General Powers Extent ____________________________________________________________________________ Ref. to Fundamental Powers DY- and The Finance Chairman Director Director Supplementary Board & Estabestablishment rules under which the power Committee is determined. ____________________________________________________________________________ 1 2 3 4 5 6 7 ____________________________________________________________________________ 1. x x x x x x x 2. x x x x x x x 3. x x x x x x x 4. Civil Services Powers to - - Full powers Full powers (CCA) impose all regarding/ regarding Rules the penal- discharge/ Attendents, ties specified dismissal peons, Mali, in on the re- Chowkidars, Rule 49 commendation and Sweepers, of Civil of the full powers Services Director with regard (Classification, subject to to others Control & appeal to excepting Appeal) Rules the Board. discharge/ in respect of dismissal. The officers with a staff concerned basic salary shall of Rs.130.00 have the or less p.m. - - right of subject to appeal to the provisions the Chair- of rules 55 & man. 55A of the said rules and of Article 311(2) of the Constitution of India. 5. - Powers to - - Full powers on - - impose all the recommendation the penal- of the ties specified Director, excepting in the Director. Rule 49 of The staff the Civil concerned shall Services have the right (Classification of appeal to Control the Board. & Appeal) Rules in respect of officers with a basic salary of Rs. 131.00 or more P.M. subject to the provisions of rules 55 & 55A of the said rules and of Article 311(2) of the Constitution of India.

(18) It has to be noted that the above table which is contained in Part C shows that the provisions in Rules 49, 55 and 55-A of the Civil Services (Classification, Control and Appeal) Rules, 1930, are applicable to the employees of the Library Board.

(19) The Library Board was registered under the Societies Registration Act in 1954. A copy of the Memorandum of Association has been filed as Annexure R-2 by the respondents. The provisions in that Memorandum are practically the same as those in the Resolution extracted above. It may be stated here that subsequently the Memorandum of Association, Rules and Regulations were amended by the Library Board in its special meetings held on December 4, 1967, January 4, 1968 and February 7, 1968. Copies of the said amended Memorandum, Rules and Regulations have been filed Along with an affidavit of Shri J. C. Mehta, Secretary, Delhi Library Board. It is nto necessary to set C out the provisions in the amended Memorandum, Rules and Regulations in details. It is sufficient to state that the control of the Government of India over the functions and affairs of the Library Board still continues under the amended Memorandum, Rules and Regulations, though nto to the extent provided in the! original Resolution, Memorandum, Rules and Regulations. It was stated in the affidavit of Shri J. C. Mehta that Parts B and C of the previous Regulations have nto been amended and they continue to be in force. It means that the provisions in the Civil Services Rules and Article 311(2) of the Constitution continue to be applicable to the employees of the Library Board in the matters of disciplinary proceedings and imposition of penalties or punishments.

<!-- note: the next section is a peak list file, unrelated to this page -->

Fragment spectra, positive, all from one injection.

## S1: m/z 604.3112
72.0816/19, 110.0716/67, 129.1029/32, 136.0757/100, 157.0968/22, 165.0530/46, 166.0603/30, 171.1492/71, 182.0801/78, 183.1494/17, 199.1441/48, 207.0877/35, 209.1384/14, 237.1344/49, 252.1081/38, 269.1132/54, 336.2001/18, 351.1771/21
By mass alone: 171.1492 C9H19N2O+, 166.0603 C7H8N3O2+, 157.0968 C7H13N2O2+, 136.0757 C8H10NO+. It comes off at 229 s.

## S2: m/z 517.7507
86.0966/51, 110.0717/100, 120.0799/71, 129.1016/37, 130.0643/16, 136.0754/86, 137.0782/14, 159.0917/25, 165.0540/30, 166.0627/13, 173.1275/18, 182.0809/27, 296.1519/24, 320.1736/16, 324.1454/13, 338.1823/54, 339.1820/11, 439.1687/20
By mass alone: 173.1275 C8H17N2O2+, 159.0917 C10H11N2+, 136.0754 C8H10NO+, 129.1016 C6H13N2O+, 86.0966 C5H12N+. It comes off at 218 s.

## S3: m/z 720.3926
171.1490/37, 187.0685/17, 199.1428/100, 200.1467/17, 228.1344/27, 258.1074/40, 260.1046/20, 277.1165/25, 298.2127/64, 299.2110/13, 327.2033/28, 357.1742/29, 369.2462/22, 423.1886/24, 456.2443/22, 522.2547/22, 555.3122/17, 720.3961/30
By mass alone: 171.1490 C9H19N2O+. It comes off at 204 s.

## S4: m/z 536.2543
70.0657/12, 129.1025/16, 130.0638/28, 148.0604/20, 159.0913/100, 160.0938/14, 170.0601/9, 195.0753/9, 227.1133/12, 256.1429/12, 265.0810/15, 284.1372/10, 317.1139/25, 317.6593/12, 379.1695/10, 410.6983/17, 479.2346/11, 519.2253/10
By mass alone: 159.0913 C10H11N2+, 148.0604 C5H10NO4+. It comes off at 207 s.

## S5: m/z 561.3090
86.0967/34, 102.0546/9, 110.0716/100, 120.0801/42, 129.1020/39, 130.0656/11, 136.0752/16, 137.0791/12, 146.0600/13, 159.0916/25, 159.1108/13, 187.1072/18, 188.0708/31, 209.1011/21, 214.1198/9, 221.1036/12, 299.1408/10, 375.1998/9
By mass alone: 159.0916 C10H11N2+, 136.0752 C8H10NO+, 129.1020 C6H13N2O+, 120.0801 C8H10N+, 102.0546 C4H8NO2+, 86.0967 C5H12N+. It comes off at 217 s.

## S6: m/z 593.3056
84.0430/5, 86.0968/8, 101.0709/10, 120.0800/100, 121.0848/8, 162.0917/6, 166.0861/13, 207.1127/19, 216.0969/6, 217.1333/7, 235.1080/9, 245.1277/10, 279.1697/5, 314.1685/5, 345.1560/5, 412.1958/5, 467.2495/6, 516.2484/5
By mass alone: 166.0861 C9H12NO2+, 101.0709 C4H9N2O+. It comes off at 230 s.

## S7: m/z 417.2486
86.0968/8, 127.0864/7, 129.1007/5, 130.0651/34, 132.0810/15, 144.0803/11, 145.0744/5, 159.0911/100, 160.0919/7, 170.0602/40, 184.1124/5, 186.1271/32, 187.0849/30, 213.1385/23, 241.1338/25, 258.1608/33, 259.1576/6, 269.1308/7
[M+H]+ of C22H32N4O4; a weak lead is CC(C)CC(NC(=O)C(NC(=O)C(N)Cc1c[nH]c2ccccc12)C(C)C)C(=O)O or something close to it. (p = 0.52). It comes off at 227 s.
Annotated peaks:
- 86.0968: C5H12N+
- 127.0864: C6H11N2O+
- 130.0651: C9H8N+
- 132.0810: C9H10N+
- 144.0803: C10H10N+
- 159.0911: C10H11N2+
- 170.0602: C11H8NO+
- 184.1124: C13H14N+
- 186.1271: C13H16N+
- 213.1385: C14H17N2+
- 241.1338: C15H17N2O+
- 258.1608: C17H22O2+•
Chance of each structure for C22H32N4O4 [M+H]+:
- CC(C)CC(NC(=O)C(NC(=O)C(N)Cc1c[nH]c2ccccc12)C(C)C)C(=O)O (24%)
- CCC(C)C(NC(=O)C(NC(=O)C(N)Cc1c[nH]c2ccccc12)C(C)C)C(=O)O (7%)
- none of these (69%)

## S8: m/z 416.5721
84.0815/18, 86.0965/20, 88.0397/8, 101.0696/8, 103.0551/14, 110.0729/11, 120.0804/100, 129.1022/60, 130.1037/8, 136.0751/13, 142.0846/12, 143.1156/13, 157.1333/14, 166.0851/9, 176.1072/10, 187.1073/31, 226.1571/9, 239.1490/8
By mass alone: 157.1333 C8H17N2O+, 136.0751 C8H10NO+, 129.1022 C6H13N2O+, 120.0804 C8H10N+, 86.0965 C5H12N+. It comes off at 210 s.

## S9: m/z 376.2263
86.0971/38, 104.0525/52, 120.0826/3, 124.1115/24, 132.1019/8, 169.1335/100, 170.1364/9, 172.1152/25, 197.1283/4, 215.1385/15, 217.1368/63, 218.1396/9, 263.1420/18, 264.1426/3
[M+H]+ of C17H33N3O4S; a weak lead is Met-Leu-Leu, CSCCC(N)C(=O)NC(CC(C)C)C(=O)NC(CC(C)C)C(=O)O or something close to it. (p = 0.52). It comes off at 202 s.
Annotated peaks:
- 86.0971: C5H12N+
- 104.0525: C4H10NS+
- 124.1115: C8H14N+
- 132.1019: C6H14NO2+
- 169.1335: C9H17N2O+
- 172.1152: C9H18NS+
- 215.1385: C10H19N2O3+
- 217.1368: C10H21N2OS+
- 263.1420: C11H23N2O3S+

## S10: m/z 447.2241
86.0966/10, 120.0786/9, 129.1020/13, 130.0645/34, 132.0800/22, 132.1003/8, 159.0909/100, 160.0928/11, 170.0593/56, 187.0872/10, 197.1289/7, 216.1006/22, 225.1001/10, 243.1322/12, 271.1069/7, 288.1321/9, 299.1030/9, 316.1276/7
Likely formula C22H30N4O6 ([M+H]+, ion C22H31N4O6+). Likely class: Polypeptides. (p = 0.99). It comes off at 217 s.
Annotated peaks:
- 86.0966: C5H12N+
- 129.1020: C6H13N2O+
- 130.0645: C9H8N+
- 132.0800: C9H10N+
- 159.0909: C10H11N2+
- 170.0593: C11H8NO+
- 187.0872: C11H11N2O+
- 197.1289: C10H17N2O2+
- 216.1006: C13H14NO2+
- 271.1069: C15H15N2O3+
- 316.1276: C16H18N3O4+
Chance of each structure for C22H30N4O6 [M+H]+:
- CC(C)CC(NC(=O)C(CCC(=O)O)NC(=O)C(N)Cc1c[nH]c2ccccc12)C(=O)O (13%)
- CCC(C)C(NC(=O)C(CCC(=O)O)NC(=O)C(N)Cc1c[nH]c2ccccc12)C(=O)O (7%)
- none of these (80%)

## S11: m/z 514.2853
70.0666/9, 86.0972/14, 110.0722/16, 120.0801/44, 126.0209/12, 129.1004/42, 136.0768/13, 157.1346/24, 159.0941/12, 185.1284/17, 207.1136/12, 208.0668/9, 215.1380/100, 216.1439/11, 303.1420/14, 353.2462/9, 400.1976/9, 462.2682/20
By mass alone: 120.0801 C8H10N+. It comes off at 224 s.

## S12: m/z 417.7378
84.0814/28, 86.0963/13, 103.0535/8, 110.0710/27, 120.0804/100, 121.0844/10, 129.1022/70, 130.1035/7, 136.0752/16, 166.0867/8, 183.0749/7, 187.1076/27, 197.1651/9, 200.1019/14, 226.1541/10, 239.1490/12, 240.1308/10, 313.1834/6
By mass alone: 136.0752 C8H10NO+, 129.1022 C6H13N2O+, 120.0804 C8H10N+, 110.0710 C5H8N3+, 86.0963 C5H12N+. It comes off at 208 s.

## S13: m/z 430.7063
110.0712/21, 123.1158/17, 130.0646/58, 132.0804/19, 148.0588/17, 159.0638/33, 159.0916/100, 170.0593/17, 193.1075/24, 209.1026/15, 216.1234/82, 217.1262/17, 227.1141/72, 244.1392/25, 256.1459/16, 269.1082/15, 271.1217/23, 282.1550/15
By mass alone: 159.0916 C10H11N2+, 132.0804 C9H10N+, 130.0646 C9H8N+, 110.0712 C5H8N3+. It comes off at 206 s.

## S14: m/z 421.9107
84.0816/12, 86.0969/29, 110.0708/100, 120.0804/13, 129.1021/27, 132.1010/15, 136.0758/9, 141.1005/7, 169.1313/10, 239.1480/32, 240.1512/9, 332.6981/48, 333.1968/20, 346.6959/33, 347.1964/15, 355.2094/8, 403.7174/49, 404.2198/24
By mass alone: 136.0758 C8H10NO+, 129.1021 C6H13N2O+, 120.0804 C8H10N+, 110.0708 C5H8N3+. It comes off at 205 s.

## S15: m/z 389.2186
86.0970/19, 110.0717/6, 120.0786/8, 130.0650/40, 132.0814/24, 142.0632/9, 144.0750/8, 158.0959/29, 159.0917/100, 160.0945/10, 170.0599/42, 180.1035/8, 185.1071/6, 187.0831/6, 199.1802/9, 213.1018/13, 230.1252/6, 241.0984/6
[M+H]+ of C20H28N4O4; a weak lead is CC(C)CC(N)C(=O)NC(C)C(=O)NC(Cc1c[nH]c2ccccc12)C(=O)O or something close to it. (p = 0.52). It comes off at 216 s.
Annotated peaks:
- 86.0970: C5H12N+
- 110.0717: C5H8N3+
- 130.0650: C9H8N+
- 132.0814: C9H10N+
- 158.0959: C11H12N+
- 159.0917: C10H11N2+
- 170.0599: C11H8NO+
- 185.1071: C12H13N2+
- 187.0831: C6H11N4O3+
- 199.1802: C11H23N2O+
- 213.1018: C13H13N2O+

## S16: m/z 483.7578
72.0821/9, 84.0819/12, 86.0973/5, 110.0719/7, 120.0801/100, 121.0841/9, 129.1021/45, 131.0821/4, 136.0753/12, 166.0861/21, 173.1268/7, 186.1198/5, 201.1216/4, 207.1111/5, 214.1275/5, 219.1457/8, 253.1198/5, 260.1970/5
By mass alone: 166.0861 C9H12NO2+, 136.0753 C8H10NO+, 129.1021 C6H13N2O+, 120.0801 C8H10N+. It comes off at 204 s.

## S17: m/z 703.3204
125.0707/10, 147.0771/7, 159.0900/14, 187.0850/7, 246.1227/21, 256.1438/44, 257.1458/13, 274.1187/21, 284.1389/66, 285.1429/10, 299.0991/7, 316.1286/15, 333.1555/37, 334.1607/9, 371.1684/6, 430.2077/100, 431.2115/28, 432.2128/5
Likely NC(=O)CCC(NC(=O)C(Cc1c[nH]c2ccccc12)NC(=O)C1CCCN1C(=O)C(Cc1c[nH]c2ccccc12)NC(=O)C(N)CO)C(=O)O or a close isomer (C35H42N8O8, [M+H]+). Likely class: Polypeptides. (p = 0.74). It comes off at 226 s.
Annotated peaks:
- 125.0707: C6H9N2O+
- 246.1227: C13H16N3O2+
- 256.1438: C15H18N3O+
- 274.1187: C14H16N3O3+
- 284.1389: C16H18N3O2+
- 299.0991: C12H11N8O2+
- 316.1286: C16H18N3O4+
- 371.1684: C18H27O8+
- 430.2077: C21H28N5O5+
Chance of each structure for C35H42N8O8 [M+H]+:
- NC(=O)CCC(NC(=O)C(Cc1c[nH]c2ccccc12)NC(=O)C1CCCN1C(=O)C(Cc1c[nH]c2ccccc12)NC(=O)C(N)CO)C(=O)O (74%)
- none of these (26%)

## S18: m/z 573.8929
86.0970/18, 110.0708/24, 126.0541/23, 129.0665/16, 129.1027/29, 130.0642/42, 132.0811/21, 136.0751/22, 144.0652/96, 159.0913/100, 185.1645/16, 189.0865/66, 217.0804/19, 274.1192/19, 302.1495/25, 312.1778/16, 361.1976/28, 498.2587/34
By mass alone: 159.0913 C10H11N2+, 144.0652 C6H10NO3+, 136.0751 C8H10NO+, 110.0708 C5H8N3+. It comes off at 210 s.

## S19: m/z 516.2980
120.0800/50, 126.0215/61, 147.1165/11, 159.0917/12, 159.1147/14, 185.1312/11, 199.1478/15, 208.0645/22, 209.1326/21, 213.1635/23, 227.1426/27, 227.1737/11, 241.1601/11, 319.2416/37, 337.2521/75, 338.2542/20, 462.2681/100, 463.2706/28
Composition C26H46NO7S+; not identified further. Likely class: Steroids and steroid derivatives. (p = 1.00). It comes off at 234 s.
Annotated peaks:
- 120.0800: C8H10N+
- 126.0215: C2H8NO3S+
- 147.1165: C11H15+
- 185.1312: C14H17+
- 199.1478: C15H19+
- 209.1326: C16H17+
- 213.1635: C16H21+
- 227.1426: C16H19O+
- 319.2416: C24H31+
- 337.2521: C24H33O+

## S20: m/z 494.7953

(20) The first question for consideration is as to whether the Library Board is 'State' within the meaning of Article 12 of the Constitution of India. The said Article provides that 'State' includes, inter-alia, all local or other authorities within the territory of India or under the control of the Government of India. The various provisions contained in the Resolution extracted above show that the Government of India, through the Ministry of Education, has considerable control over the functions and affairs of the Library Board. In K. S. Ramamurti v. Chief Commissioner, Pondichery, the Supreme Court, referring to the words 'all local or other authorities within the territory of India or under the control of the Government of India' in Article 12 of the Constitution, held that the 'control envisaged by the words under the control of the Government of India' in Article 12 is nto the control which arises out of mere appointment, payment and the right to take disciplinary action, but that 'the control envisaged under Article 12 is a control of the functions of the authorities concerned, and the right of the Government of India by virtue of that control to give direction to the authorities to function in a particular manner with respect to such functions.' The extract from the Resolution set out above show that the Library Board is responsible for its working to the Ministry of Education, and that the Board has to work under the general direction and control of the Government of India, in the Ministry of Education. The said Ministry lias the right to address the Board with reference to any work conducted or done by the Board. If the Board does not, within a reasonable time, take action as required by the Ministry of Education, the latter may issue directions to the Board consistent with the Resolution, and the Board is bound to comply with them. In any emergency which, in the opinion of the Ministry of Education, requires that immediate action should be taken, it may take such action as it deems necessary without previous consultation with the Board. The Board may make Regulations for the purpose of carrying into effect the provisions of the resolution, but, the Regulations will nto take effect until they have been approved by the Ministry of Education. The accounts of the Board are subject to audit by an authority appointed by the Comptroller and Auditor General of India. The dissolution of the Board requires the previous sanction of the Ministry of Education. If upon the dissolution of the Board, there remain after the satisfaction of its debts and liabilities any property whatsoever, the same has to be dealt with in such manner as the Ministry of Education may determine. Any modifications or amendments that may be considered necessary in the constitution of the Board have to be made only by the Ministry of Education.